He started throwing up that night and we hoped it would just pass.  By Monday night through Tuesday morning he was throwing up every 45 minutes to an hour.  If his head wasn't in a bowl he was sleeping.  He finally woke for longer than 10 minutes during those 48 hours and asked to take a shower.  I thought that was a good sign, but he could barely stand.  I sat him down in the shower and while I was switching out the (endless) laundry I heard him yell for me.  He had stood and was crying because he thought he was going to fall over.  I googled dehydration and he ticked all the boxes.  After speaking with a nurse and doing a phone evaluation, he said to bring him in within the hour.   

We drove back to the ER and after more x-rays (again, all clear, thankfully) they admitted us not long after.  He's been on a slow IV drip since.

We're still not sure what's causing all of this and he just can't seem to shake it.  His fever will spike at 103 and then drop to normal after taking medicine only to climb back up.  His electrolytes are out of whack.  His kidney function is trending down (because of the dehydration) when it should be getting better with the IV, but because he still has such diarrhea and isn't wanting to drink much it's not improving.  And the poor kid hasn't eaten more than about 75 calories since Saturday.  This morning I considered it a tiny win because he ate a grape.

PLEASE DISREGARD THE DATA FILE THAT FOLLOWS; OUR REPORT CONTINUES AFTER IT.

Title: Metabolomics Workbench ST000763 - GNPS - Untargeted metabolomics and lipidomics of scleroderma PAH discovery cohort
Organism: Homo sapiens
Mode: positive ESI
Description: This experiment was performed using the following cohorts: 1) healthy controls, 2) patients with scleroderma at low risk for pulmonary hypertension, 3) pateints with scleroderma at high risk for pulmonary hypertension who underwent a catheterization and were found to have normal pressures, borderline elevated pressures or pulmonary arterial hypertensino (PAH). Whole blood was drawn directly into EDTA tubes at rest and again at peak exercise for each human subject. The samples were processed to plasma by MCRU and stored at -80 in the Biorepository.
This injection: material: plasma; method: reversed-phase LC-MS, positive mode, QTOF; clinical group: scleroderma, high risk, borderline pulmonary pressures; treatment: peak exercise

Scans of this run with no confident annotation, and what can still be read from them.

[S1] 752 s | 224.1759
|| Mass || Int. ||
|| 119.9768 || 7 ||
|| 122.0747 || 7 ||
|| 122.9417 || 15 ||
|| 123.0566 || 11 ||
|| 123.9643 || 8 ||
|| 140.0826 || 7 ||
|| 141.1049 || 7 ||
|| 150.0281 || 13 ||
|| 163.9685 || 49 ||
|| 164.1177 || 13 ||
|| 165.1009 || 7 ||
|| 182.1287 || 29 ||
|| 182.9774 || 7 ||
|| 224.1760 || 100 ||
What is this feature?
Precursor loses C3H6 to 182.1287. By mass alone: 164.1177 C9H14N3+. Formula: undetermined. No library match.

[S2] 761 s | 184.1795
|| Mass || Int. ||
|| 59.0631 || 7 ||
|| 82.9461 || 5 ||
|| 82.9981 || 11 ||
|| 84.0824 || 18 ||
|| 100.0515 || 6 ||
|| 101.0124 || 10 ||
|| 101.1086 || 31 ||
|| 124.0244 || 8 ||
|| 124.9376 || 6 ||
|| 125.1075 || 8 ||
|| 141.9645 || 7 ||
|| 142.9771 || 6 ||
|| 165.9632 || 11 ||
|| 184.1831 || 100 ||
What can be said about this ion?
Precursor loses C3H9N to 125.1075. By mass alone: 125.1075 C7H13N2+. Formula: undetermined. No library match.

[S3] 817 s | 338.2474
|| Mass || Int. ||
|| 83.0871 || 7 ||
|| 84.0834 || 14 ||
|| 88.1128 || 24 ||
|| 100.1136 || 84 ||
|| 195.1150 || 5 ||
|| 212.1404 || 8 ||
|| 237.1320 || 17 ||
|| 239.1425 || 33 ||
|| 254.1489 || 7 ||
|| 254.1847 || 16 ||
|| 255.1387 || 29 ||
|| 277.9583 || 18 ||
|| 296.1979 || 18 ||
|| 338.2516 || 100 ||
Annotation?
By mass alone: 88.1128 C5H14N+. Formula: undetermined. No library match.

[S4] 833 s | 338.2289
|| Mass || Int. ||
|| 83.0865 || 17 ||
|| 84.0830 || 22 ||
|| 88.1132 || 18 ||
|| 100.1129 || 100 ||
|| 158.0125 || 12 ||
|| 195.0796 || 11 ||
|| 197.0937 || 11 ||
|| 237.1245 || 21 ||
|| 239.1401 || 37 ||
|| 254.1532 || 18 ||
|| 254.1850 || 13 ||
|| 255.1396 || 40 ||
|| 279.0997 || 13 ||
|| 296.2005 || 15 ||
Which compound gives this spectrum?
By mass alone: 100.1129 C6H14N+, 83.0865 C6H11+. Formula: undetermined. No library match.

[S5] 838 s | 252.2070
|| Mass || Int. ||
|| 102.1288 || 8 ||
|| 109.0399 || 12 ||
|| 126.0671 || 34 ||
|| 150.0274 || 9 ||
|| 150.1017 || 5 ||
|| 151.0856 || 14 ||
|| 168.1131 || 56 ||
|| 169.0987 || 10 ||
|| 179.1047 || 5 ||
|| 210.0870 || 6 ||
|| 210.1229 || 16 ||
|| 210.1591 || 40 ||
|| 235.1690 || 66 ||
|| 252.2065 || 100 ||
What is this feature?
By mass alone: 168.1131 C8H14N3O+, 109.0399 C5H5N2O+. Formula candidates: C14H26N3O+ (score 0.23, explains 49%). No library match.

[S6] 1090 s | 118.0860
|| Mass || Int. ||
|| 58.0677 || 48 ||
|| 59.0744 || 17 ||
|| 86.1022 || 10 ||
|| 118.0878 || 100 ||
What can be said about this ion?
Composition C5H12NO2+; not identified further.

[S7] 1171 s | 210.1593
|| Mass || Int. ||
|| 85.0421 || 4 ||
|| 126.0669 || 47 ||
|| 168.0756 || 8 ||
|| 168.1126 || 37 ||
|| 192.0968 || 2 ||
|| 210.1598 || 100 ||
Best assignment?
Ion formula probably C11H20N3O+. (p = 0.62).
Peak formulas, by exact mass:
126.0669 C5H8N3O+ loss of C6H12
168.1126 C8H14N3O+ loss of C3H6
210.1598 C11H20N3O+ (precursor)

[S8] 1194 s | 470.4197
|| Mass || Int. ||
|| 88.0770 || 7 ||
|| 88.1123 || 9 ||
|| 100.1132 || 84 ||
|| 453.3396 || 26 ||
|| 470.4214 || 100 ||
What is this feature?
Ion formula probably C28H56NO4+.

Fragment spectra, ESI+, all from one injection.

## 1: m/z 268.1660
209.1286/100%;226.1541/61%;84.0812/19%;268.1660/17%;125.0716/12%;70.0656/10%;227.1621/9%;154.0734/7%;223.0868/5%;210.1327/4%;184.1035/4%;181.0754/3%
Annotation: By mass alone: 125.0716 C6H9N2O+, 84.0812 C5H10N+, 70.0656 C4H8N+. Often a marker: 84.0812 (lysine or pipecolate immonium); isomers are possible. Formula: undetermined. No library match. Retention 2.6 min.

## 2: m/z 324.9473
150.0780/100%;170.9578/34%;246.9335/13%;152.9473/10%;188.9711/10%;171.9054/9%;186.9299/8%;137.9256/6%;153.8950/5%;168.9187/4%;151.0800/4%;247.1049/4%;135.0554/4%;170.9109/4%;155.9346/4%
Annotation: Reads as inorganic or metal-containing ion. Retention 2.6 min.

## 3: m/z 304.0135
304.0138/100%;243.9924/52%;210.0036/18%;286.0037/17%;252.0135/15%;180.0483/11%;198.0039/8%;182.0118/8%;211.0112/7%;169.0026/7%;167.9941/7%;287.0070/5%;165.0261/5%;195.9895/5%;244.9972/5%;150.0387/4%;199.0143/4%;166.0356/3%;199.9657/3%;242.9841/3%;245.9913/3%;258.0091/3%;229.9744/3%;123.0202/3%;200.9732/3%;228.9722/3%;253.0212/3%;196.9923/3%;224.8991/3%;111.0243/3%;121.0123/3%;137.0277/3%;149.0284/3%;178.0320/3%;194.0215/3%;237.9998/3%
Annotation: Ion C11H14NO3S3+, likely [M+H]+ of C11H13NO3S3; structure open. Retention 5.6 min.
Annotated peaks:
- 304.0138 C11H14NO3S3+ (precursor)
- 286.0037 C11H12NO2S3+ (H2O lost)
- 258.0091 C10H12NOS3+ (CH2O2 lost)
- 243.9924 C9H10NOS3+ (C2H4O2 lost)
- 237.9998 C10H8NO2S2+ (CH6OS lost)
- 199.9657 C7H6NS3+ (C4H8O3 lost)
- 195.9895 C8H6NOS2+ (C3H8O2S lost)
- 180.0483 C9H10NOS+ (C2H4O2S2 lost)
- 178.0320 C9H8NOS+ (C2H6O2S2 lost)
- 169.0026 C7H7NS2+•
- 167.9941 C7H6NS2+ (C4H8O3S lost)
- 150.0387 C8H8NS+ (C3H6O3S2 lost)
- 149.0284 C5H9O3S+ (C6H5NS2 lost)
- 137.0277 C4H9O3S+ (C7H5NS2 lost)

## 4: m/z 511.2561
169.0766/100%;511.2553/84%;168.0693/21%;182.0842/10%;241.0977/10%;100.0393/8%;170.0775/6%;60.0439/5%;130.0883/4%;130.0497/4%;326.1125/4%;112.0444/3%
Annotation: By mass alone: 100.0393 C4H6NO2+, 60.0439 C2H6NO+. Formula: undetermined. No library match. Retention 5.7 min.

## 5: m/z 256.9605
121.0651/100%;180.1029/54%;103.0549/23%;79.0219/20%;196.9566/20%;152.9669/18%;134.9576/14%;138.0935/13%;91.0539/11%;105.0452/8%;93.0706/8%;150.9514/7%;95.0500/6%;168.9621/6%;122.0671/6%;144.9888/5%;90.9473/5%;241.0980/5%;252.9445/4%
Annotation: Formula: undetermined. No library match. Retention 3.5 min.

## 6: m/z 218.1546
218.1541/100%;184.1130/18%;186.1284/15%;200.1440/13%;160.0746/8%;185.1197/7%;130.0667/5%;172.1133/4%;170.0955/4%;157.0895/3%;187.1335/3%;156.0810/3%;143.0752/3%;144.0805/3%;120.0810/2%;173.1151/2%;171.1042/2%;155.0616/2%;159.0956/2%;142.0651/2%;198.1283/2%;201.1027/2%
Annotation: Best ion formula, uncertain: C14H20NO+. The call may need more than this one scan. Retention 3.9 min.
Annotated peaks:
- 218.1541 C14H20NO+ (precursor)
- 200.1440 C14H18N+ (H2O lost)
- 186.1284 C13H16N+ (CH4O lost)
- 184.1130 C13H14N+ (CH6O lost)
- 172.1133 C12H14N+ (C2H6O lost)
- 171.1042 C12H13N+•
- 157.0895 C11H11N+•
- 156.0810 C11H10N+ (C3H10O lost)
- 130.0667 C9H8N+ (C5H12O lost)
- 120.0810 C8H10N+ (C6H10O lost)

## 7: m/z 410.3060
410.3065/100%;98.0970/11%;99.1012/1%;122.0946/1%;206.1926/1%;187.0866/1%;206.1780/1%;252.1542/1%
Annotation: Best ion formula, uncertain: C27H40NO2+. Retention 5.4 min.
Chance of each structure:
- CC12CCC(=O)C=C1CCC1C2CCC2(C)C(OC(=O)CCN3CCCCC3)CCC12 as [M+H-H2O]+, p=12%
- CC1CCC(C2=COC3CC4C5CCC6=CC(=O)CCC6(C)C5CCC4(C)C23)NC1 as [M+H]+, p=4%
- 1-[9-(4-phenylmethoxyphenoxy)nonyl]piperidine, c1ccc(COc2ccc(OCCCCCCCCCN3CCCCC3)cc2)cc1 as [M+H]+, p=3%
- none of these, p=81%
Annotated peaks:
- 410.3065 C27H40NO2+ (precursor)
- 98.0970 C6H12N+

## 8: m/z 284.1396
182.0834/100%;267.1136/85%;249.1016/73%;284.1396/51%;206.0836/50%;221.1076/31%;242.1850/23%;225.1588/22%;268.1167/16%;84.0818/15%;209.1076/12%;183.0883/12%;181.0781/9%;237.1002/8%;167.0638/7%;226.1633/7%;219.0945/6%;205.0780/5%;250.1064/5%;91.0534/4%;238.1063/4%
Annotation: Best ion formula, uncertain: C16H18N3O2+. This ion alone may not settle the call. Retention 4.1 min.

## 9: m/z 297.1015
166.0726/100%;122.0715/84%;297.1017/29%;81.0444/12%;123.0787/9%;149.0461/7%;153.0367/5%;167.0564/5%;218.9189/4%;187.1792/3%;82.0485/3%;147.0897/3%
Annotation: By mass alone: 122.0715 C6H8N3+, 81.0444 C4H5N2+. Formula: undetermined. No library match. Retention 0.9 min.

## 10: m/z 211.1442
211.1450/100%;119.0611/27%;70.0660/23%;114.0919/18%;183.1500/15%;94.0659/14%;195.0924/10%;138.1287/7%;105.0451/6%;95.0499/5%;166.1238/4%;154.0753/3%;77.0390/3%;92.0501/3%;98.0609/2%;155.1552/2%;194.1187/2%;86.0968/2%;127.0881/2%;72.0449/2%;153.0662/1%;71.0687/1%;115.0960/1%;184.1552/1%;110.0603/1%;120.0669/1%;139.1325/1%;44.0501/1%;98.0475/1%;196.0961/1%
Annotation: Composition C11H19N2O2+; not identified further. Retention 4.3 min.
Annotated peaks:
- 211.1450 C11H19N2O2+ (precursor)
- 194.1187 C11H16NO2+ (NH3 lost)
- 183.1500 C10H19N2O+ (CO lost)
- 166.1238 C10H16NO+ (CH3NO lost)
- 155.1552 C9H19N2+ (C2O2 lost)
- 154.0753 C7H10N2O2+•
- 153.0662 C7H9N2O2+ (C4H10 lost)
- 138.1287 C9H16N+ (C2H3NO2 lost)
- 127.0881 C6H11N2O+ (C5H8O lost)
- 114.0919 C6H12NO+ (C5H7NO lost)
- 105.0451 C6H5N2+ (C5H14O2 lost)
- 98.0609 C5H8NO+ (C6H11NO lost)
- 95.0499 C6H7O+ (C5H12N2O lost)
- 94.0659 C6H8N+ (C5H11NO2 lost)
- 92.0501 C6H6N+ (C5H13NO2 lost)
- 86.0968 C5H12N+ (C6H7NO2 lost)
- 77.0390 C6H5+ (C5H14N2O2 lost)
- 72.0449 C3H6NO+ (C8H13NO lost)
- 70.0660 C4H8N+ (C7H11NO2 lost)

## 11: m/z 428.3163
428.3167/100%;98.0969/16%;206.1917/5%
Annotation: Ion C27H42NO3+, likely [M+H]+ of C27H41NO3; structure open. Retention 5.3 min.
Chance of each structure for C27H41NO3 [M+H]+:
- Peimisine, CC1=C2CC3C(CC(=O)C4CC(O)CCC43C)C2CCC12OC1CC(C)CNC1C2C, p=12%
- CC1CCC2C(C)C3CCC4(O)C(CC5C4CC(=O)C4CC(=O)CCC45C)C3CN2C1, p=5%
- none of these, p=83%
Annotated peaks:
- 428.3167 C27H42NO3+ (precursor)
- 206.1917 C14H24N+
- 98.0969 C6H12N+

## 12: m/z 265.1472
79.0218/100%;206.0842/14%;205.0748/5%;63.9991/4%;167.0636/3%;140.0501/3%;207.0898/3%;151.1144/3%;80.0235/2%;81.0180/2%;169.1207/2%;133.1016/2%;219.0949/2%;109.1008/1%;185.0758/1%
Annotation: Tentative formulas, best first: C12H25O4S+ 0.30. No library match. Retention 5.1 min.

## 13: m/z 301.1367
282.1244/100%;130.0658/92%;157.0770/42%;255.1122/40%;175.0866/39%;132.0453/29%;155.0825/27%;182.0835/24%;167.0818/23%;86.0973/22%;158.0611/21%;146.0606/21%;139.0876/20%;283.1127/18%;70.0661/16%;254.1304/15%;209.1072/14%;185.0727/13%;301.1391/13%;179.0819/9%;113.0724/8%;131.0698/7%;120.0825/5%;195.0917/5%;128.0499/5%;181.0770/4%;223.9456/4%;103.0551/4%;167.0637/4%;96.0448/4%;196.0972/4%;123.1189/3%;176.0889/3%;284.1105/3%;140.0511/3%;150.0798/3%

They're running test after test but for some reason they all seem to take FOREVER to come back.  We know we're here another night.  He actually seemed worse this morning than yesterday.  Yesterday we saw our first smiles and he was able to stay away until late afternoon.  This morning he was whimpering and asleep by 9:00.  It's now almost 11:30 and he's still snoring away.

A list of the positives:
(1) We're still in San Diego so we still get to be together (yea to Chipotle hospital room family dinner!) and Austin can switch off with me in the afternoons.
(2) We have super amazing friends in the neighborhood who haven't minded taking Coral to school (even if it means dropping her at 6:45 in the morning so Austin doesn't have to miss work), picking her up, and arranging playdates.
(3) We get to explore a new hospital.  We're at the super beautiful new Kaiser hospital that specializes in pediatrics, birthing, and NICU and it's only 25 minutes from our door if we leave outside of peak traffic times.  One thing to note is the 75 inch television screen that is both impressive and such an absurdity.
(4) We've had only amazing doctors, nurses, and staff (as long as I don't mention the extreme anger I felt having to wait behind eight people in a line just to be checked in to the ER while holding the dead weight of a 37-pound scalding child for 10-15 minutes.  Thankfully we got a room right away after they checked him).
(5) Since I'm not working this year, this is the best time for things like this to happen.  Side note to the world: I'm NOT ASKING for more of this just because it happens to be more convenient!!!!!

Hopefully we'll get some answers and he'll be on the mend and home soon!

Journal entry by Sara Mason

Home!  Home, home, home!  We made it!  

We arrived home around 5:00 p.m to beautiful decorations and a beautiful welcoming committee of Coral, Grandma Lori, and some neighborhood friends.  Within minutes Ander was back to riding in his car, the bigger version of his adored remote control car.  Of course, within the hour he ran over the remote of his little car with his big car so it no longer works.  And we knew then that things were headed back to normal.  ;-)